What is highest performing project delivery method?

By Dave Crumrine


Whether you deliver your automation projects in a Design-Build (D-B) format or use a variety of other project delivery methods, a study by the Construction Industry Institute brings some much-needed empirical evidence to the "best" project delivery debate.


As project delivery professionals, we control systems integrators know one method can't fit all clients' needs for all projects. D-B and its process industry counterpart, Engineer-Procure-Construct, have been becoming more popular at an increasing rate.


Until now, the reason was simply that owners got more of what they wanted from their projects. As they became more successful, the news spread in their organizations and to others through word of mouth.


According to the Construction Industry Institute and the< University Texas at Austin, a project-delivery research study proves it. By studying some 350 projects of varying delivery methods and types, key performance metrics prove what many of us have known for some time.

  • D-B is faster.
  • D-B has better cost control.
  • D-B has better schedule control.
  • D-B delivers as good, or better, vis-à-vis quality than other delivery methods, thus giving the customer what they want.
  • D-B has notable advantages in subjective areas like single source responsibility, team building, and risk management.


Faster: Using square foot rates and other criteria, D-B was determined to produce projects faster than both traditional-design-bid-build-delivery and construction management at risk. When the design phase is included, D-B produced projects more than twice as fast as traditional design-bid-build (DBB).


Cost control: The study showed D-B method the best for controlling costs while traditional DBB fared the worst. The median cost growth for D-B projects was 2.17%, less than half the cost growth of traditionally delivered projects.


Schedule containment: Schedules are crucial for any project. The study found the average traditional DBB project schedule grew 4.4%. D-B projects tended to not grow their schedule at all. The study shows their median growth at 0%.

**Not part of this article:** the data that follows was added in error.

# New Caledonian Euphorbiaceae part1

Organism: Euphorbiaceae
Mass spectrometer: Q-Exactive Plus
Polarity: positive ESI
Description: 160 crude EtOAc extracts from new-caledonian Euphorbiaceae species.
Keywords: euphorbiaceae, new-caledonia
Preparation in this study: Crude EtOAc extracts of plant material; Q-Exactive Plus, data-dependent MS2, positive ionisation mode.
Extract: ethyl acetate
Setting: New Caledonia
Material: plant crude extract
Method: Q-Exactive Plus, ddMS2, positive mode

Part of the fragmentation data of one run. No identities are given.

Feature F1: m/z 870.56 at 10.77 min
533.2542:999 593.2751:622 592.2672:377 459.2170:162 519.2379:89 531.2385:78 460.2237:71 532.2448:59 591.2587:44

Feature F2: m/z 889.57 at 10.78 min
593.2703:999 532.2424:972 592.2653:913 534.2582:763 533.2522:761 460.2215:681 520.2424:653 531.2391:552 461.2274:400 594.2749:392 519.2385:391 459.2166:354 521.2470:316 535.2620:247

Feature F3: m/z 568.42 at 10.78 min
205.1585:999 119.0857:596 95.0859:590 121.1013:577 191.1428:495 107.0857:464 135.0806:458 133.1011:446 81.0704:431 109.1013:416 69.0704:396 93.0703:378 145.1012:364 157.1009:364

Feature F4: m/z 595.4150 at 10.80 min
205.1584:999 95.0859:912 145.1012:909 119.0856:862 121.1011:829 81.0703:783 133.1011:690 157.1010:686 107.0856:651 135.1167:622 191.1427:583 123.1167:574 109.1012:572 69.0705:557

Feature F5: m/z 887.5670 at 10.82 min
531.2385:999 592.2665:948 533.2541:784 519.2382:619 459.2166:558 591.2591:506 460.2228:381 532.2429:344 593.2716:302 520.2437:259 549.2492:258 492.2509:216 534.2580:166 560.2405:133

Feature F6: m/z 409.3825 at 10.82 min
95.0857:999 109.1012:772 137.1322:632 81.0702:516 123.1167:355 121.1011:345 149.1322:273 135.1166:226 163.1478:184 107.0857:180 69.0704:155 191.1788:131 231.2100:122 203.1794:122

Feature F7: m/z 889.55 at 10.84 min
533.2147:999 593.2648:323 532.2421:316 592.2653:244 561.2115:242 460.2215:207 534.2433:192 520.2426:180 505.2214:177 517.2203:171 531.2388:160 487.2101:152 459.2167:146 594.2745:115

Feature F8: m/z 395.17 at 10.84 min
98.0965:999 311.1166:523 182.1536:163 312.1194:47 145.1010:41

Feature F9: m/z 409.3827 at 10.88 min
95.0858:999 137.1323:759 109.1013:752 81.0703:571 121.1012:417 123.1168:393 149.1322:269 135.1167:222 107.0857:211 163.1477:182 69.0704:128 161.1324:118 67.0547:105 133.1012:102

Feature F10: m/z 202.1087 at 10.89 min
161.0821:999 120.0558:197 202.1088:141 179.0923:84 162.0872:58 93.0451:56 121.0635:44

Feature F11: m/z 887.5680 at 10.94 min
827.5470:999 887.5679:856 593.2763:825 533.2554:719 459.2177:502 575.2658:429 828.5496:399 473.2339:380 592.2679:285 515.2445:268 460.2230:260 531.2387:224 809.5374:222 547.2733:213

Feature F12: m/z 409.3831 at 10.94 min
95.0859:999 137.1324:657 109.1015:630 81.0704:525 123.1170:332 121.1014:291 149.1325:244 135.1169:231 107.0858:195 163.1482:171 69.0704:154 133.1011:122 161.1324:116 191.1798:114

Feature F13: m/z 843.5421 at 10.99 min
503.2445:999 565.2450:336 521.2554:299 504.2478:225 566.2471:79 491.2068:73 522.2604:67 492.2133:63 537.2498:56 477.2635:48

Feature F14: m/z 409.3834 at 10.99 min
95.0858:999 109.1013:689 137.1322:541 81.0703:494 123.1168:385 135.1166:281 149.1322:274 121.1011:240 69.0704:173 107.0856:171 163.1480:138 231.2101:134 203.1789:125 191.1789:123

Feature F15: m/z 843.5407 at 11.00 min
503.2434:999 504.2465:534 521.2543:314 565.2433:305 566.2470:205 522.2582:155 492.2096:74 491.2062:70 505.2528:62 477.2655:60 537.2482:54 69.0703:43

Quality performance: Using a variety of quantifiable factors related to quality, owners ranked each factor on how well the project delivered on their expectations. They examined elements like callbacks, O&M costs, meeting owner intent, equipment selection, and others.


From this, each project received a composite quality score. D-B had the highest quality rating of the three project delivery methods.


D-B's score was some 17% higher than DBB. DBB delivery posted the lowest quality score. Considering traditional practitioners have historically argued that quality was one of the big tradeoffs when using D-B, such a result is a welcome clarifier for D-B practitioners in what is an ongoing debate.











So, why isn't everyone using D-B? Change is hard, and one size simply doesn't fit all.


Certain projects will always require a different approach. Some public owners are still struggling to get legislative access to the method.


However, plan to see more and more D-B delivery.



Dave Crumrine (dave.crumrine@

interstates.com) is a certified member of the Control System Integrators Association (CSIA) and is president of Interstates Construction Services, a design-build electrical contracting, engineering, automation, and instrumentation system services company.



CSIA-Thought leaders for the application of technology in industry



Construction Industry Institute at

the University of Texas at Austin: Summaries of the report to which this article refers



Design-Build Institute of America: Project delivery information related to this article




Design-Build is an owner driven project delivery mechanism used to reduce the project delivery time by overlapping the design phase and construction phase of a project. This does not shorten the time it takes to draw the drawings, acquire the building permits, or build the building. Rather, it focuses on interweaving the design, permit, and construction schedules in order to capture the time lost in a traditional Bid-Build environment. In this way, Design-Build represents a risk management strategy that places a premium on delivering the project sooner versus delivering it cheaper.


CM@risk: Construction management at risk has proven to be an extremely beneficial project delivery method. It applies a contractor's perspective and input to planning and design decisions and has the ability to fast track early components of construction. CM@risk allows a client to select a construction manager based on qualifications, making the CM a member of a collaborative project team, thus reducing risk for the client, the A/E firm, the CM, and the subcontractors